C-word at the heart of the Telegraph dispute

Lawrie Sear told Press Gazette last week that he was looking forward to “great fun and good challenges”

at
the Telegraph, where chief executive Murdoch MacLennan had persuaded
him to delay his retirement from the Mail. But that may have been
before he’d been filled in on all the details.

Now that he fully
knows the task at hand, he’ll probably be using a different f-word and
maybe a different c-word too. Because if there’s one thing that is
likely to be in short supply at Canary Wharf over the coming days and
weeks, it’s fun.

Sear’s immediate job is to try to find a way out
of a stand-off that is already looking dangerously unsettling. The
announcement at the end of last week that the company wants 90 of its
500 or so journalists off the payroll was met with a swift – some say
too swift – ultimatum by the union chapel: take that demand off the
table and then we can talk. If not, we ballot for industrial action.

The
management, however, seems unlikely to budge on the numbers. It will
argue that its modernisation programme needs expensive fullcolour press
facilities – it cannot stand still while News International ploughs
forward – which need to be balanced by cost cuts elsewhere.

But
union members are furious not just at the numbers involved – it reckons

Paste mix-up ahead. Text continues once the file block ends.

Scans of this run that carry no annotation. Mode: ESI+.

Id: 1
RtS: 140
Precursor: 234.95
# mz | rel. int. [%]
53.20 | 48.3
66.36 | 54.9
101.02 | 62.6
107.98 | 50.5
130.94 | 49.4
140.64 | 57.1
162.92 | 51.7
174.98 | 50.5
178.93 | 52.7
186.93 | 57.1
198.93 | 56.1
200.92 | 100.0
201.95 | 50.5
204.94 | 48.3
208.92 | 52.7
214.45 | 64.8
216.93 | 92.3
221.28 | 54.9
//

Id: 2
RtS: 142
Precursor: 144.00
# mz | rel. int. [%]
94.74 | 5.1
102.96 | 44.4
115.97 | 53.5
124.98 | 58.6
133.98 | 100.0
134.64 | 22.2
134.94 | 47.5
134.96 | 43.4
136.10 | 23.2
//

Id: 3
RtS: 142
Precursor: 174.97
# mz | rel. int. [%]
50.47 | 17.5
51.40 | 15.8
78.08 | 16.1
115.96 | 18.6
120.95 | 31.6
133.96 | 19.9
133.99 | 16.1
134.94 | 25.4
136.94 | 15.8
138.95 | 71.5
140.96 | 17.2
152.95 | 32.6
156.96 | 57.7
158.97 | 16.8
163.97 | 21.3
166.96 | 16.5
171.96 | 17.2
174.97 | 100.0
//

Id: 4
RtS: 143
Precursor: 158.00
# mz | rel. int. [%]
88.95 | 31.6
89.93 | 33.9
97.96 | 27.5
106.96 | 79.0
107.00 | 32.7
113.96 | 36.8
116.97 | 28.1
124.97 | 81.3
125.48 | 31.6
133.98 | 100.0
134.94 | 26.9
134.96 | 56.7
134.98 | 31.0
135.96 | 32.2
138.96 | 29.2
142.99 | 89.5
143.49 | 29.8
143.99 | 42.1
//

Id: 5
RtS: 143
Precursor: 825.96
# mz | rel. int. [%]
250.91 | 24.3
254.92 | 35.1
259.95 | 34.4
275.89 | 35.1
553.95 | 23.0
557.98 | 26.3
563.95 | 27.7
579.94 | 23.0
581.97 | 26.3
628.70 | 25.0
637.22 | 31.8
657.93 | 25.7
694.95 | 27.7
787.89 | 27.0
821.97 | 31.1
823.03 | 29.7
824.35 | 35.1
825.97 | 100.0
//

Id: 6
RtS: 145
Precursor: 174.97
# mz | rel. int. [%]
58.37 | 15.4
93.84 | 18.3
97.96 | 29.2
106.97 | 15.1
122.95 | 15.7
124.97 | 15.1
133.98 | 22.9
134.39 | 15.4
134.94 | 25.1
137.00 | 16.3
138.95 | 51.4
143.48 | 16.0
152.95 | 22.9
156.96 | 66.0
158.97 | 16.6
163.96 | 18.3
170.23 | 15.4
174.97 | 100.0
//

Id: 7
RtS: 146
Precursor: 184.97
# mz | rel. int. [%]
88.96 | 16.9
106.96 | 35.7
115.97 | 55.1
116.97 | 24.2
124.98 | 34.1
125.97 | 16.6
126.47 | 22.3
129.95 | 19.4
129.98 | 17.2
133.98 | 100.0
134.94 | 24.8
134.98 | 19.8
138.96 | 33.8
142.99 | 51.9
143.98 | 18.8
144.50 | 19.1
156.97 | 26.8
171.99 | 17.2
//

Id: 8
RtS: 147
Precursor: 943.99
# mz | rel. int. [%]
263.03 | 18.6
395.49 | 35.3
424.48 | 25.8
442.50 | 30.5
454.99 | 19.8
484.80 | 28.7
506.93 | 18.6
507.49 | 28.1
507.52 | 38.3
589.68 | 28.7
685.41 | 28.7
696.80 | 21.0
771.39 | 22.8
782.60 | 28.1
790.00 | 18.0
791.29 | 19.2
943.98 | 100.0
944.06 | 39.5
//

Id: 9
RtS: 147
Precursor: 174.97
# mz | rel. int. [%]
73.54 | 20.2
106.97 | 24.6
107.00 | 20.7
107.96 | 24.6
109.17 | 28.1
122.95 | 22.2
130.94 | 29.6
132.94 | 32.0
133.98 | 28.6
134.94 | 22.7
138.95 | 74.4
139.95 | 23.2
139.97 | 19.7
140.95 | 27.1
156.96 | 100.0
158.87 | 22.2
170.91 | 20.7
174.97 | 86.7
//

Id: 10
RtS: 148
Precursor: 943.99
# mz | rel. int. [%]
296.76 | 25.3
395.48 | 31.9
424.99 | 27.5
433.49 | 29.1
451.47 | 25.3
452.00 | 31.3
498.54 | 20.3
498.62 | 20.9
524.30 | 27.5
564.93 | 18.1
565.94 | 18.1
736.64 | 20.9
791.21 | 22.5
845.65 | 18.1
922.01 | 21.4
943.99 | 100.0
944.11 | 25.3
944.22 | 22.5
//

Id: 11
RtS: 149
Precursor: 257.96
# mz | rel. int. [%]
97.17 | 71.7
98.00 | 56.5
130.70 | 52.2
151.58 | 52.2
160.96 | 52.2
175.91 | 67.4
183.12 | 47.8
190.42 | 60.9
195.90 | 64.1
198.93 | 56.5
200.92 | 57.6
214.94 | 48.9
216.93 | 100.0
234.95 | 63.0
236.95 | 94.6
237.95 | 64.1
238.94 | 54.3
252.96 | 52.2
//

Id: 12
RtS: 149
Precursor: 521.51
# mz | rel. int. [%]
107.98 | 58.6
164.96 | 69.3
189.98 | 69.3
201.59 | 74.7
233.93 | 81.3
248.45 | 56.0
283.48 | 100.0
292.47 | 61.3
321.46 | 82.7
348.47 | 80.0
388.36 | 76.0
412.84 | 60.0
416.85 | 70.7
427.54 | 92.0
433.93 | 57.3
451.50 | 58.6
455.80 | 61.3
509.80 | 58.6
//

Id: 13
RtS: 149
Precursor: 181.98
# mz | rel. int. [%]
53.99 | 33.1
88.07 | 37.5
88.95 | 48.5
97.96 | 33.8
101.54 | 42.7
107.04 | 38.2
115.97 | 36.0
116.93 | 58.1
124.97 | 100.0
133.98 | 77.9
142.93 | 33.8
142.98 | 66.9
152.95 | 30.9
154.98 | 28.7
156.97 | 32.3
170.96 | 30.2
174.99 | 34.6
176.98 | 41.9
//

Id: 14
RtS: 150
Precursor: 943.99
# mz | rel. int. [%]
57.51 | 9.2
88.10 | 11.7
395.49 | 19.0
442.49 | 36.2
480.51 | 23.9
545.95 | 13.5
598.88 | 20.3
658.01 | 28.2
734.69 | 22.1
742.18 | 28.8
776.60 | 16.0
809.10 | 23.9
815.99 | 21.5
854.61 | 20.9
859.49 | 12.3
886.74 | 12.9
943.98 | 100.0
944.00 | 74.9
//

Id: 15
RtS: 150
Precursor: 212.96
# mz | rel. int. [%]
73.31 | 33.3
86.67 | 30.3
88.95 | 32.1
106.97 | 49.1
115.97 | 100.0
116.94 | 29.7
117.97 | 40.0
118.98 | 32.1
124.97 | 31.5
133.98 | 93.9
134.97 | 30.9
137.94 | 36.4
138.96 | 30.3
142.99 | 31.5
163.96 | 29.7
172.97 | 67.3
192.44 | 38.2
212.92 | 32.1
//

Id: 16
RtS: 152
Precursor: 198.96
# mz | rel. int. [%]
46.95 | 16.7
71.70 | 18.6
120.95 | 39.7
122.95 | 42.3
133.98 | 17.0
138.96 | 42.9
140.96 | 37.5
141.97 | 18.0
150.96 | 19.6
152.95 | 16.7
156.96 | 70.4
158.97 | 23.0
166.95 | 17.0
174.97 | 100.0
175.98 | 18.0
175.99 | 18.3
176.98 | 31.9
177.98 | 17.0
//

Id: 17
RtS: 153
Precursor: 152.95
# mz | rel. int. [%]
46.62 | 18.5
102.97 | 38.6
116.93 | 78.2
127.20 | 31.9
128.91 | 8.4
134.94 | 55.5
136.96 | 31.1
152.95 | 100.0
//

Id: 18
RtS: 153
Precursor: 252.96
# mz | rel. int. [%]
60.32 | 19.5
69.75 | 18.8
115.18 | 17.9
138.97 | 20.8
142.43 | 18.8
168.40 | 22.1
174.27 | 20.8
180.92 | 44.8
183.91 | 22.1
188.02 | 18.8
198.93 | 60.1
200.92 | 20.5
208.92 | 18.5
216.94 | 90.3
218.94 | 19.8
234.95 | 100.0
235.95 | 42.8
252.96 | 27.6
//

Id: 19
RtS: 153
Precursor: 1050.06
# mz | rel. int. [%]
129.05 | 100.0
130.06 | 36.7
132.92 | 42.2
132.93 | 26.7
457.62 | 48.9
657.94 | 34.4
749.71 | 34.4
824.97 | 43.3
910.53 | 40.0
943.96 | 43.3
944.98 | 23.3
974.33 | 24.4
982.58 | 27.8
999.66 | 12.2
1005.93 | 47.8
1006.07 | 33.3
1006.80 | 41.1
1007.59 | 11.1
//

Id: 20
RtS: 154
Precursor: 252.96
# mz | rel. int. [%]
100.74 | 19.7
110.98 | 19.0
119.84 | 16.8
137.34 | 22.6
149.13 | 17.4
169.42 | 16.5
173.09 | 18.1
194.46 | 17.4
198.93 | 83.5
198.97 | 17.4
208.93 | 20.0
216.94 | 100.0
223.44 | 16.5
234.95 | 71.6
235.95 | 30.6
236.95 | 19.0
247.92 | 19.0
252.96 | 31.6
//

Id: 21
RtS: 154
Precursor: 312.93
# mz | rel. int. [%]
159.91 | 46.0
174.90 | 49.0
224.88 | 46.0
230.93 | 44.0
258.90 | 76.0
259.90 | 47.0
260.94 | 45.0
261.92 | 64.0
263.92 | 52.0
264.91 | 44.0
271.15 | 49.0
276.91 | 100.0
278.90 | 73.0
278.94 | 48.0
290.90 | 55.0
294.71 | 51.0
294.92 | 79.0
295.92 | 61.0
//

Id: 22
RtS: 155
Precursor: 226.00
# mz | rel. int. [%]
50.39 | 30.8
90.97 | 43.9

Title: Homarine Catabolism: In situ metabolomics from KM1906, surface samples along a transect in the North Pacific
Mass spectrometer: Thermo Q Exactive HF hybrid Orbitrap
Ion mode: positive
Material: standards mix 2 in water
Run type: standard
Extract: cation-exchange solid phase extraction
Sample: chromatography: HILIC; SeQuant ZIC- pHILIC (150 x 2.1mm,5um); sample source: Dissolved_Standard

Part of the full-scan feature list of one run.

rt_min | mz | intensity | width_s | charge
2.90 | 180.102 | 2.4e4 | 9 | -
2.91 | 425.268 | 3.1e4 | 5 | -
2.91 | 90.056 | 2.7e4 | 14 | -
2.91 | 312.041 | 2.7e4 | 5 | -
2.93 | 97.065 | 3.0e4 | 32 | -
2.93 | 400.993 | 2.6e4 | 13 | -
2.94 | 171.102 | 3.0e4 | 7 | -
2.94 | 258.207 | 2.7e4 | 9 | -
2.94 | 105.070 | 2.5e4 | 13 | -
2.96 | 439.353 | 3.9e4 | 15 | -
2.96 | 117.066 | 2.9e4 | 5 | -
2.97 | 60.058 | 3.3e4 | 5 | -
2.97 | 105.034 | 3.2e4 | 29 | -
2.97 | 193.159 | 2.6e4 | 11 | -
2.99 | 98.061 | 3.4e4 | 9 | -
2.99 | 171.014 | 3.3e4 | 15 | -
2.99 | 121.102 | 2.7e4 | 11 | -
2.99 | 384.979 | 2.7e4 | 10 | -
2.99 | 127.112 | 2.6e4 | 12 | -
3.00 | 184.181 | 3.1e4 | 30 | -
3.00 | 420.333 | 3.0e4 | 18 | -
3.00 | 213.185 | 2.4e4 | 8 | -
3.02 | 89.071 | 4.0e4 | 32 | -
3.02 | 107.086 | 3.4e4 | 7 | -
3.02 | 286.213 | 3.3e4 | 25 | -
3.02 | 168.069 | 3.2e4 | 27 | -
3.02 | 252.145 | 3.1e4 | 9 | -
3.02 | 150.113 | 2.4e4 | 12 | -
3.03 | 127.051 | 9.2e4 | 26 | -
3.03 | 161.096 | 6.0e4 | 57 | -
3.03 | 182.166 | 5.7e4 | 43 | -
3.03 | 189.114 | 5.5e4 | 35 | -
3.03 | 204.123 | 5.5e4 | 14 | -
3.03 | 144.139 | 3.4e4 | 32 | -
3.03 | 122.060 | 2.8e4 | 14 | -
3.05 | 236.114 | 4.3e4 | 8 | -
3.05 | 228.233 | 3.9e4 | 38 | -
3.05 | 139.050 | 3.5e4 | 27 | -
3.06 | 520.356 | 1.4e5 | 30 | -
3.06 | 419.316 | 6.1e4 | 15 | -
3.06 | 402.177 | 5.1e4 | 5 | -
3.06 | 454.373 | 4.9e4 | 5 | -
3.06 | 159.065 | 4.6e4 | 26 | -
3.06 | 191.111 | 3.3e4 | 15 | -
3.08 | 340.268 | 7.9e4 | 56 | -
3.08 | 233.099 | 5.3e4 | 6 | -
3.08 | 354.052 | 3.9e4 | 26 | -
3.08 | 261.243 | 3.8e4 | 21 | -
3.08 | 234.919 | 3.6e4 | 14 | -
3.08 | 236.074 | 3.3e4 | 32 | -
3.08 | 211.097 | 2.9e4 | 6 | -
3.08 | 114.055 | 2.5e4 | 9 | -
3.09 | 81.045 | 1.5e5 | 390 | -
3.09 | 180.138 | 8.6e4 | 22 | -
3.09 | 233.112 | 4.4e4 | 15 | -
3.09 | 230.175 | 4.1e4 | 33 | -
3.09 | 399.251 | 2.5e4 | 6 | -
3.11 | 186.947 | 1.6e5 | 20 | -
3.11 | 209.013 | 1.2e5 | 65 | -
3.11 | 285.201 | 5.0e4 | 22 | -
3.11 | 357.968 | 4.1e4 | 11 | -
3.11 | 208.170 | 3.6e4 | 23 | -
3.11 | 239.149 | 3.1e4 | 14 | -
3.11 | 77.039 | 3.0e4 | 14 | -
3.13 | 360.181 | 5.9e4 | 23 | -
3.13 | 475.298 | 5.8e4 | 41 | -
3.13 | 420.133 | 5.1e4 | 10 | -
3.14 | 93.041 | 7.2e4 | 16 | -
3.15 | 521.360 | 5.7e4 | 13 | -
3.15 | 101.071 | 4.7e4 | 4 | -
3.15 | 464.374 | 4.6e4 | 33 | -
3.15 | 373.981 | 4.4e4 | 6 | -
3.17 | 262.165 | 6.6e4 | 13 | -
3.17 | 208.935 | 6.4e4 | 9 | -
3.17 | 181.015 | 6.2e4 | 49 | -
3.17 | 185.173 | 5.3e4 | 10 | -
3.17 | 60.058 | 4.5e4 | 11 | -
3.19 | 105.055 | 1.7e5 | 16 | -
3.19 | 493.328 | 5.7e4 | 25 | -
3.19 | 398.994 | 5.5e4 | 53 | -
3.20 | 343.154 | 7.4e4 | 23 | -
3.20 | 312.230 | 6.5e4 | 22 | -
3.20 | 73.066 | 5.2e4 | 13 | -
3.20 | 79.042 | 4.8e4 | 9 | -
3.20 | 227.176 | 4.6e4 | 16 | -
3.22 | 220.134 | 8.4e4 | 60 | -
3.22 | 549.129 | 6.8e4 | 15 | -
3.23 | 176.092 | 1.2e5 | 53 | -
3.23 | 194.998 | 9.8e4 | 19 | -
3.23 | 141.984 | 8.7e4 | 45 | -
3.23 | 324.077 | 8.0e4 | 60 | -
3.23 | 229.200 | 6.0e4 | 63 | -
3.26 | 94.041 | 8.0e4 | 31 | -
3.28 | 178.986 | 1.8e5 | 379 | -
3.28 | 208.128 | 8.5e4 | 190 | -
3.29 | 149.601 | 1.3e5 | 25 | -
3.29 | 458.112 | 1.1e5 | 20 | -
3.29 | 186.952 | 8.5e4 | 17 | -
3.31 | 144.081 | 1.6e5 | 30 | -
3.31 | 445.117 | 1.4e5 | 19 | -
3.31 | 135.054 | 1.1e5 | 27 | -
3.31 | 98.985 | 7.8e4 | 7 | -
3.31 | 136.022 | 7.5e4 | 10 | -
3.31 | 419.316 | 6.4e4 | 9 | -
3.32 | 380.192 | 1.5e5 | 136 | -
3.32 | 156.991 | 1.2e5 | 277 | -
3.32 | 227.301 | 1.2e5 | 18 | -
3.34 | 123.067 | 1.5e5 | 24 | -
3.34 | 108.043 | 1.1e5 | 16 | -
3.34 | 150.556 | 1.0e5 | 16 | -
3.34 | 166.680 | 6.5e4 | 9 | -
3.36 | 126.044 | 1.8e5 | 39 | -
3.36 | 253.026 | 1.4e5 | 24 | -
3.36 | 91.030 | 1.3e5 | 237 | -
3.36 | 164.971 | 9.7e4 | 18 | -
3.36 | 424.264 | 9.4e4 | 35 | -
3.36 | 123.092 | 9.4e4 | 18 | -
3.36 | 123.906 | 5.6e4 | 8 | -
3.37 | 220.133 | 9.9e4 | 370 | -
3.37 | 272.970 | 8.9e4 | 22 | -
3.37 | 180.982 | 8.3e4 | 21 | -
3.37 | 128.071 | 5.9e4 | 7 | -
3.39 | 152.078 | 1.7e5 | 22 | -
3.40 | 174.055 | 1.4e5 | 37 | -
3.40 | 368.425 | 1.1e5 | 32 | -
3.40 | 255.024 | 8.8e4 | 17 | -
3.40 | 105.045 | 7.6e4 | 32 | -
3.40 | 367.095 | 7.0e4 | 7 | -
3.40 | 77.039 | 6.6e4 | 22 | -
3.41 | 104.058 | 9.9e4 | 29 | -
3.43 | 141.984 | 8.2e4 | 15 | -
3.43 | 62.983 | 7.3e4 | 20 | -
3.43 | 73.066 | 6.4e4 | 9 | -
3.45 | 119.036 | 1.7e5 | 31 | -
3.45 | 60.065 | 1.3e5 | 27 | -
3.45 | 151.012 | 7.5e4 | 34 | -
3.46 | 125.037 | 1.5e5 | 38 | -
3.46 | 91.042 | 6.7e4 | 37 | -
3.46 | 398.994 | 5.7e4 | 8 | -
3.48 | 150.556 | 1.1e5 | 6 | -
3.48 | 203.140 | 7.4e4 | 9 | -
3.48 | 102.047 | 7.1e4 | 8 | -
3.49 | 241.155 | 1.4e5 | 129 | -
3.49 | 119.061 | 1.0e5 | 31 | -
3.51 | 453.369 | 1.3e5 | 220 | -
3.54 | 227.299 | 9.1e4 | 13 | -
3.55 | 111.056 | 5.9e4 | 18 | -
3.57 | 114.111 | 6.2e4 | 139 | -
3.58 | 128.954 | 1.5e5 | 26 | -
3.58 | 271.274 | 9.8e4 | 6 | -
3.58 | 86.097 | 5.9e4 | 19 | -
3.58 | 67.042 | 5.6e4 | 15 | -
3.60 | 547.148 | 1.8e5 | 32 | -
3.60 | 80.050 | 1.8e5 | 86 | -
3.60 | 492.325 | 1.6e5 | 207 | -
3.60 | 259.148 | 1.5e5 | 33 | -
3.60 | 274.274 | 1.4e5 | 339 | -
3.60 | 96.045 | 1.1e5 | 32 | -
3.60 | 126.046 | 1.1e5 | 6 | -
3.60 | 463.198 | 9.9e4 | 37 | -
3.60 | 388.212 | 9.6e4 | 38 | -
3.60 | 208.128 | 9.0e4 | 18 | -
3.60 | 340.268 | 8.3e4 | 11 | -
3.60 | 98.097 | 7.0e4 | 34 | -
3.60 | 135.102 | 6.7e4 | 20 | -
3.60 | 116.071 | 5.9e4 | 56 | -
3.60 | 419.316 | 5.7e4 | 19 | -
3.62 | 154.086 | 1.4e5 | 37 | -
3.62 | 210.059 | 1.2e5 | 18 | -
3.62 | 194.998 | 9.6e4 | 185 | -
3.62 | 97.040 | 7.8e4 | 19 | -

the lay-off is really much higher because of the amount of journalists
who work for the papers but aren’t on staff contracts – but also
because of the manner in which they were told. Although letters were
sent out to arrive on Friday, many heard about it when a press release
was issued that day.

The union feels that such a cull – and
that’s probably not an unreasonable word to use – should not have been
presented as a fait accompli, without any form of consultation.

Bosses
might wonder how much appetite there is for disruptive action, given
that just under half of Telegraph journalists are not union members.
They’ll also hope that redundancy terms on offer are generous enough to
bring forward sufficient volunteers.

Yet a strike would certainly
be damaging to morale, and to the newspapers. There are no winners
there. The situation at The Independent , where a pay dispute has also
caused talk of a strike ballot, will no doubt be monitored carefully.

A
challenge indeed. But the best c-word to use is not a swear word. It’s
the one on which this entire business is based. Communication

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